Philadelphia’s Italian American community is the second-largest in the United States.

Named after its view of the Center City skyline, Bella Vista, Italian for “Beautiful View,” is one of Philadelphia’s oldest and authentic Italian neighborhoods. Protestant Italian immigrants from Sicily, known as Waldensians who were seeking freedom from religious persecution, settled the area originally during the colonial era. During that time, a distinct Italian community emerged in Bella Vista, but the number of Italian Philadelphians remained relatively low until the Great Migration at the end of the 19th century. 

In the late 1880s, a new wave of Italian immigrants in search of employment, poured into the Bella Vista neighborhood. By 1970, the Italian immigrant population had grown to about 600,000 and was largely concentrated in South Philadelphia. Bella Vista has remained a hub of Italian life and culture since its beginning and is now known as Philadelphia’s “Little Italy.”

The Italian Market in 1937

The Italian Market Today.

Bella Vista is home to many Italian-American treasures, such as the city’s first Italian American bathhouse, the Fante-Leone Pool, built in 1905 and the Philadelphia Ninth Street Italian Market, claimed to be the oldest open-air market still in operation in the country. More than 100 years old, the Italian Market was originally a business association of local vendors who banded together to compete with larger stores that were moving into the area.

Today, the market houses an assortment of shops, bakeries and restaurants and, though it has maintained a predominantly Italian influence, the market has begun to encompass other immigrant cultures. The “outdoor” market features colorful metal awnings that cover the sidewalks where vendors of fruit, vegetables, fish and housewares conduct business year round. Ground floor shops in traditional Philadelphia row houses line the street. Owners would have originally lived above their shops and many still do.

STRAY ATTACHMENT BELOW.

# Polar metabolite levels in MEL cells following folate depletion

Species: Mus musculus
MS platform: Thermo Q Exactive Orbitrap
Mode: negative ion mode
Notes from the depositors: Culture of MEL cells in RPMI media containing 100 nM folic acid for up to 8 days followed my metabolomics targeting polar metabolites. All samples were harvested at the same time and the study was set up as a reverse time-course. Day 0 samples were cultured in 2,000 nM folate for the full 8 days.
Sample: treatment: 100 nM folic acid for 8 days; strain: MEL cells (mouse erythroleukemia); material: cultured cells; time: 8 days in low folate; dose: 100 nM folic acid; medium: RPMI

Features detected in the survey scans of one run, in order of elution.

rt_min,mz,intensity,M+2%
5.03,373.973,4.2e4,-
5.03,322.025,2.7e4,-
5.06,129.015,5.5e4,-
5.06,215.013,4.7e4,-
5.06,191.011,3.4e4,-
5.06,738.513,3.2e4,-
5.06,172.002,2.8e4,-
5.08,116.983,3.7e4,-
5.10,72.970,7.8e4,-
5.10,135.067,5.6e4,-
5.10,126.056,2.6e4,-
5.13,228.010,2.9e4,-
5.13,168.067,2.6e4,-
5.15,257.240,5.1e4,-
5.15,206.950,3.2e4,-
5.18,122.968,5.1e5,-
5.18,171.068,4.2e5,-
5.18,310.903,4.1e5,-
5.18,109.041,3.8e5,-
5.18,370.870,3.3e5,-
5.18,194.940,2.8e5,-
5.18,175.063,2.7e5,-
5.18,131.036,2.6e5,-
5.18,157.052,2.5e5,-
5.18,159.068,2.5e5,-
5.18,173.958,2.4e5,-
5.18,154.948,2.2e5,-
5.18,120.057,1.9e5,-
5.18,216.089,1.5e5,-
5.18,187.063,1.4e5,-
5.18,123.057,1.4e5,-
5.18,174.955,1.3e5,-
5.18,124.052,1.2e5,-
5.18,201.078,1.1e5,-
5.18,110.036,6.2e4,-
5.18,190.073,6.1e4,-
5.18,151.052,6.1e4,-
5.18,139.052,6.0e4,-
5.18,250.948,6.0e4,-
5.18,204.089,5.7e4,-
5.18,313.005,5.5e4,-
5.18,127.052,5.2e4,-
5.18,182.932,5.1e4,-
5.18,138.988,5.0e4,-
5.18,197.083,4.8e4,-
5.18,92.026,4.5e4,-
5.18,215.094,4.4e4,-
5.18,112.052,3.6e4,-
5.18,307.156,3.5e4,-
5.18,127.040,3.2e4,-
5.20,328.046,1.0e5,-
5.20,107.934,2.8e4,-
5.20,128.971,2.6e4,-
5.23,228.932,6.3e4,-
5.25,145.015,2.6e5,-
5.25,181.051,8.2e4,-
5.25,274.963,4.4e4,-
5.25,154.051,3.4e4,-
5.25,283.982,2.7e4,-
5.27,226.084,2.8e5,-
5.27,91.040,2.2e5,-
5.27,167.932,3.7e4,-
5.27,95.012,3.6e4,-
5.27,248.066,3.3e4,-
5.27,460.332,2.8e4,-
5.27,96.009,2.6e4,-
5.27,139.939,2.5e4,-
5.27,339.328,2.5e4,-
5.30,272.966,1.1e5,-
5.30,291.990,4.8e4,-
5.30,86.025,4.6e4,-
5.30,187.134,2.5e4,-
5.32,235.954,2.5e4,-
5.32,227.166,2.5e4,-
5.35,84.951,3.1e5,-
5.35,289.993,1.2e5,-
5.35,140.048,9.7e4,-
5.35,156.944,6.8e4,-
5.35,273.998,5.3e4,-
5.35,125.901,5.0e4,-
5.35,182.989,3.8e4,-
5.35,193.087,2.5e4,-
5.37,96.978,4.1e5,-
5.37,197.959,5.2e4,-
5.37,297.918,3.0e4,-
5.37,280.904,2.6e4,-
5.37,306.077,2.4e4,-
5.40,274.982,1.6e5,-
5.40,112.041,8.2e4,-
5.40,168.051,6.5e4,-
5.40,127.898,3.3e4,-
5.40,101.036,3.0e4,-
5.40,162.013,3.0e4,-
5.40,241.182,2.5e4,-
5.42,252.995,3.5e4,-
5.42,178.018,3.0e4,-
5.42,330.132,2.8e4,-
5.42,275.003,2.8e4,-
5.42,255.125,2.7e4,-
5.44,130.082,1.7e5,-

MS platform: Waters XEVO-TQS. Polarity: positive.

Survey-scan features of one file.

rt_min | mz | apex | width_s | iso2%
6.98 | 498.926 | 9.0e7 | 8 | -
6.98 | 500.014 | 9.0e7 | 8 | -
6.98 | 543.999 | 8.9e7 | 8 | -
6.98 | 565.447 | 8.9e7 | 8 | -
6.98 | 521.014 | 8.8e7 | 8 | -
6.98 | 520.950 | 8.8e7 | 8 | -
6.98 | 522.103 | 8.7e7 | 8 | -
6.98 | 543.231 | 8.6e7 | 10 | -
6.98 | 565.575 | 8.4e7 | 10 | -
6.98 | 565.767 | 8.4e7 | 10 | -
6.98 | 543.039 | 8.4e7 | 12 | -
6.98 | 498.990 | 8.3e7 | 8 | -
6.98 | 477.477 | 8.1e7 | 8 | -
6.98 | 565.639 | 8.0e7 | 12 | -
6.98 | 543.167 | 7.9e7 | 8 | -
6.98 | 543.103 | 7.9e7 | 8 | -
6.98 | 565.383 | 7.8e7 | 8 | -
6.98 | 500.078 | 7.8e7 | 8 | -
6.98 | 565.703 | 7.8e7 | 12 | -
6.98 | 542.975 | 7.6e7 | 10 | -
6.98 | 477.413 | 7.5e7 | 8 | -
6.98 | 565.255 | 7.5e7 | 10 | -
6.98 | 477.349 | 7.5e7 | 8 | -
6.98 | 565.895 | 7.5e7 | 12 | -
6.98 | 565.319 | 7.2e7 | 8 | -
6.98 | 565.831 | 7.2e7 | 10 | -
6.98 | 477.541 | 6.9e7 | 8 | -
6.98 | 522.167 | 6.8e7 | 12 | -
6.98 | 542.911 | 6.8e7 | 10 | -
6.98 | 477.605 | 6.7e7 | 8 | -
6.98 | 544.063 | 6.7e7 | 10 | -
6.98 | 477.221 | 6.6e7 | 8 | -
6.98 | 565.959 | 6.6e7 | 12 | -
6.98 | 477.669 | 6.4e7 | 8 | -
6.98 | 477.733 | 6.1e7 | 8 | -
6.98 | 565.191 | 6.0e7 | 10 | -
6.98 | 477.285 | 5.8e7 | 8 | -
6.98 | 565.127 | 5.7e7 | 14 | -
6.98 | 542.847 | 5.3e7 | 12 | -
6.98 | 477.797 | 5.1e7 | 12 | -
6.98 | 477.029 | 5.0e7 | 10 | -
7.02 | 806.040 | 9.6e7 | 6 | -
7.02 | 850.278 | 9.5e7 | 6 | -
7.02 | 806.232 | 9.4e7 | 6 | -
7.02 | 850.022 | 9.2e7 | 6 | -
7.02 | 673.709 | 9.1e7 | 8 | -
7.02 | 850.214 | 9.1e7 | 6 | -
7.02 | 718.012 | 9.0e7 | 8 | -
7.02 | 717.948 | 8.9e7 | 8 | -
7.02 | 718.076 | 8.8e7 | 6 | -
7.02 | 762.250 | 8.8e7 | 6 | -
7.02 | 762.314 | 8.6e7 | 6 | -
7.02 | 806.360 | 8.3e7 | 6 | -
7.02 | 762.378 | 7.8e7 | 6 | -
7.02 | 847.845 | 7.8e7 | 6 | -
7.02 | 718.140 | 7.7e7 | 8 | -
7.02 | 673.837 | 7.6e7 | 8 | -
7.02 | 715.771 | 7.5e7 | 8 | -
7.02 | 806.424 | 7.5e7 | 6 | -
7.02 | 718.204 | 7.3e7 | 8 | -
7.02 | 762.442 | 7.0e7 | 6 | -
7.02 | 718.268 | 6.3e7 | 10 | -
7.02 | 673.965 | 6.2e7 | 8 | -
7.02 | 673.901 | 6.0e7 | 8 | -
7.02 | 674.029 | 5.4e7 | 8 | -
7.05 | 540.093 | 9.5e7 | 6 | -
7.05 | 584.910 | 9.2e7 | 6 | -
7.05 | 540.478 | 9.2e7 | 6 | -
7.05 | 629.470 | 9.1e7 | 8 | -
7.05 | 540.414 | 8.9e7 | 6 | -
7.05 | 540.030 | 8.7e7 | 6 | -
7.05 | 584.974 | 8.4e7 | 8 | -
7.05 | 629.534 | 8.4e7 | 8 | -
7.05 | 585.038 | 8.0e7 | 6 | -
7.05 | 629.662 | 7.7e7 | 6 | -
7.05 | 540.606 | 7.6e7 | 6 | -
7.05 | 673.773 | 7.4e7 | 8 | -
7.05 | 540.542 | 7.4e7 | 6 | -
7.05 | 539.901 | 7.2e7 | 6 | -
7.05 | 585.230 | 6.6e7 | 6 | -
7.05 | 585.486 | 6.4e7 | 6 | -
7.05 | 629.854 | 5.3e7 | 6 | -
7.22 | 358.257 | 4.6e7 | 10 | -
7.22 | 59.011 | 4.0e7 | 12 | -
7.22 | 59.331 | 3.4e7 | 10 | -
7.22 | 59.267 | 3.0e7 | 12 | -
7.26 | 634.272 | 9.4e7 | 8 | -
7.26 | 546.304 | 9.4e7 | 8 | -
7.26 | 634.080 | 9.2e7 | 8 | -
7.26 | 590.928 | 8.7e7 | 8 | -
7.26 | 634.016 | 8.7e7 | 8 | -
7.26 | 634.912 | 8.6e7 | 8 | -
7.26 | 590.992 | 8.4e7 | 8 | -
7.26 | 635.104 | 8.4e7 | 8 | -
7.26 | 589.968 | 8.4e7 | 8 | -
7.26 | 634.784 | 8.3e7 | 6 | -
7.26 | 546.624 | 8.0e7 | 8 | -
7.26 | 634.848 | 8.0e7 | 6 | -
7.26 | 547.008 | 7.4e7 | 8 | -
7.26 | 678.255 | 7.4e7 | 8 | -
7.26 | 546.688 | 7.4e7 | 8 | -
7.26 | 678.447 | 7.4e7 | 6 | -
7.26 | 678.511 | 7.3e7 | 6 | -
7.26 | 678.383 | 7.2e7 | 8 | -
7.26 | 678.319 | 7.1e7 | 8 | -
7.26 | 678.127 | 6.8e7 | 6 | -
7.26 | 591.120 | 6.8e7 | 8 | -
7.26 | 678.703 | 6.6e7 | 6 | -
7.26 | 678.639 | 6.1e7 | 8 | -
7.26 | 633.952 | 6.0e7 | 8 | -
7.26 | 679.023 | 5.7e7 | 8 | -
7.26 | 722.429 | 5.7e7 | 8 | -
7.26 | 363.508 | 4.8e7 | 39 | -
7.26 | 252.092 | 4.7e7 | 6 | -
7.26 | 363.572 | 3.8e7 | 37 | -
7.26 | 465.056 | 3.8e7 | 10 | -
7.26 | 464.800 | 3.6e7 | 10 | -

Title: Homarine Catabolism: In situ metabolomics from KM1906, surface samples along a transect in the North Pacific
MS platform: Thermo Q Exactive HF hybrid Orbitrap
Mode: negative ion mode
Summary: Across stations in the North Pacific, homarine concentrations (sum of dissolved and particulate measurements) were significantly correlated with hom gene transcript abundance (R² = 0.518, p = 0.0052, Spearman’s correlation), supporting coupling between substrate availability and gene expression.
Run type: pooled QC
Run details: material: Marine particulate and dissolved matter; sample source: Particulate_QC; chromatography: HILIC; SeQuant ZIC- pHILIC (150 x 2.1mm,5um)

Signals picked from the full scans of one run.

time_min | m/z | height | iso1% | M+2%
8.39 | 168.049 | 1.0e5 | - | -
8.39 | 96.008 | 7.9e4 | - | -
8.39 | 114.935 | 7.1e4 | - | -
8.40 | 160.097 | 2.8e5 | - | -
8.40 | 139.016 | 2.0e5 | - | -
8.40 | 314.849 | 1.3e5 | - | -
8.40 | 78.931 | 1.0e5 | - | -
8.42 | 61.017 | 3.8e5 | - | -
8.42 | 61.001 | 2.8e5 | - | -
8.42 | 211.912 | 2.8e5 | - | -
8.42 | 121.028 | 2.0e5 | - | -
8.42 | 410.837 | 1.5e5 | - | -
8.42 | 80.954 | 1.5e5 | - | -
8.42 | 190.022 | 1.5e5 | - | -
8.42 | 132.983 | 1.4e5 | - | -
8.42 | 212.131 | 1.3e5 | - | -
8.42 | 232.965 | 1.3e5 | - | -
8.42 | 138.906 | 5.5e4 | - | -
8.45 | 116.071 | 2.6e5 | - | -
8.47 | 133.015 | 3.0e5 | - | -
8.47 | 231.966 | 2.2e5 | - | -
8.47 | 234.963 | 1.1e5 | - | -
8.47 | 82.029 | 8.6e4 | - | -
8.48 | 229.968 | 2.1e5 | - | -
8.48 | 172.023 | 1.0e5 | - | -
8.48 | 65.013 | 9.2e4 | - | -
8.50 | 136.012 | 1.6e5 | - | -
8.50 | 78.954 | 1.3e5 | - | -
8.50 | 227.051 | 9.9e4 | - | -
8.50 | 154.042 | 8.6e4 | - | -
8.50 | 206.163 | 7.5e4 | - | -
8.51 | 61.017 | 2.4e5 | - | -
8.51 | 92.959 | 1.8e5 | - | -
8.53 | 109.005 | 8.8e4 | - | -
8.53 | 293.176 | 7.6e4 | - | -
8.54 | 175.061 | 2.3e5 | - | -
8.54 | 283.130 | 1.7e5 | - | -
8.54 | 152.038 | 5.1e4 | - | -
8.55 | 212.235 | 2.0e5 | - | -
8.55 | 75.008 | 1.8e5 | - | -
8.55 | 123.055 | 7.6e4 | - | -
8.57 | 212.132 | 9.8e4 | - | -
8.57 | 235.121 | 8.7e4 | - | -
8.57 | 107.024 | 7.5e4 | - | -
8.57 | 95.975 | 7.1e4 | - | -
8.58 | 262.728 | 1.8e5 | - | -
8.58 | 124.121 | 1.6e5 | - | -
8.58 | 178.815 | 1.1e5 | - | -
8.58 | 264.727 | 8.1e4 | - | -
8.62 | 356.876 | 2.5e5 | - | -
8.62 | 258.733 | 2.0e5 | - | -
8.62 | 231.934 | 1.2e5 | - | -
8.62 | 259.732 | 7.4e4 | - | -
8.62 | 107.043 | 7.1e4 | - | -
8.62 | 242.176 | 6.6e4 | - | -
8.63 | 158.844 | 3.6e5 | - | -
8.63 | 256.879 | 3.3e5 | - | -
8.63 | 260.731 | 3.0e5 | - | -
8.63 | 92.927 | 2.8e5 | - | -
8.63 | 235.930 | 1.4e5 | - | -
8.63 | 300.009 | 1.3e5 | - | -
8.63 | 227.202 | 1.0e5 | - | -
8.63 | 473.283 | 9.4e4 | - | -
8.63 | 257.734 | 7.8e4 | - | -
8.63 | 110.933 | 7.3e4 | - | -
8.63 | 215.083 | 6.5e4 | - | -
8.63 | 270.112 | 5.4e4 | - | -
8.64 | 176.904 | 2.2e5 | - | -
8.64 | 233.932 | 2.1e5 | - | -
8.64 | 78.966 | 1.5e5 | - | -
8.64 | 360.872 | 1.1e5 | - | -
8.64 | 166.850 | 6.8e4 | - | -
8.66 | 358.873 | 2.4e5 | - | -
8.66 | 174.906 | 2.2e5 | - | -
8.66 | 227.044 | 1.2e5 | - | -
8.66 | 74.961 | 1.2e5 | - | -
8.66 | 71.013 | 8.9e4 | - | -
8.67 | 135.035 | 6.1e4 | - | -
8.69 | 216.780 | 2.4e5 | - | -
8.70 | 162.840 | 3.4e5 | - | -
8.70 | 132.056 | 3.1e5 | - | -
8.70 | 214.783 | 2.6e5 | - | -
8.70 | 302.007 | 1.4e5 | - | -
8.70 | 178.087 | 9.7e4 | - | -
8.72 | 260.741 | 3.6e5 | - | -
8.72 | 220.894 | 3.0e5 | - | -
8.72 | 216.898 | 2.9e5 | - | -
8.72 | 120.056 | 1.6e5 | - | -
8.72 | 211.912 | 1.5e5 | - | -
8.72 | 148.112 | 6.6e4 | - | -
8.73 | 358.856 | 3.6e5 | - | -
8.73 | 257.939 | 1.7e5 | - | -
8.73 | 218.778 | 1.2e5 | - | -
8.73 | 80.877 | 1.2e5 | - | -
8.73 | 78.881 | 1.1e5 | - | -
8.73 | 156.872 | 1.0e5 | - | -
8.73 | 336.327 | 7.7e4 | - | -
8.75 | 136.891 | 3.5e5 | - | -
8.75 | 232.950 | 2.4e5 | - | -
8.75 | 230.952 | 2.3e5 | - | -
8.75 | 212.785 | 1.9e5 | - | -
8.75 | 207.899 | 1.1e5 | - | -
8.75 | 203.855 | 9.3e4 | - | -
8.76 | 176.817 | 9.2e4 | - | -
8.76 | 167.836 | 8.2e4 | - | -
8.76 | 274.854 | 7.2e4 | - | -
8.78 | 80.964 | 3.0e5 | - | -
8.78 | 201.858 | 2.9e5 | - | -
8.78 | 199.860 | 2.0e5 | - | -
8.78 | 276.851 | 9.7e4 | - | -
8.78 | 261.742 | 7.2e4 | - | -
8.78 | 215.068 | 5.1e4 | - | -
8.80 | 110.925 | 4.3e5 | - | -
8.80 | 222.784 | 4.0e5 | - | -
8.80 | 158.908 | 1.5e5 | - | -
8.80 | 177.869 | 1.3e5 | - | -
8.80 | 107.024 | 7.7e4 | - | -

Another major landmark in Bella Vista was the Palumbo nightclub and restaurant. Originally built by the Antonio Palumbo family in 1884 as a boarding house for immigrant workers, it was expanded by Frank Palumbo, Antonio’s grandson, into a well-known entertainment complex for local residents. At the peak of its popularity, the club attracted residents and politicians from all over the city and featured musical guests like Frank Sinatra and Dean Martin. The club no longer exists, having been destroyed by a series of fires in the 1990s.

Cheese Shop in the Italian Market

The market has also played a role in the culture of Philadelphia and is often included in cultural depictions of the city. For example, the Italian Market was featured in the movie, Rocky. The television series, Hack, also filmed several episodes at the Italian Market. The Italian Market was also used in a season 5 episode of the television show, “Its Always Sunny in Philadelphia.”  South Philadelphia has produced many well-known Italian American popular singers and musicians, including Frankie Avalon, Jim Croce, Joey DeFrancesco, Buddy DeFranco, Fred Diodati (lead singer of The Four Aces), Fabian, Buddy Greco, Mario Lanza, Al Martino, Bobby Rydell, Charlie Ventura and Joe Venuti. If you visit South Philadelphia in May, you can celebrate with the locals at the Annual Italian Market festival and the Procession of the Saints.

Culinary Tour of South Philly

While the neighborhood is home to several Italian- American attractions, it also has a variety of local restaurants and grills. It was the Genoese and Ligurian blue-collar workers and restaurateurs who came in the 19th century and created an Italian American cooking legacy that includes cheese steaks, veal parmesan dinners, Italian ices, hoagies and tomato pies.

Cheesesteak Corner

As you read, you will see why, Philadelphia is often called the “Sandwich City”.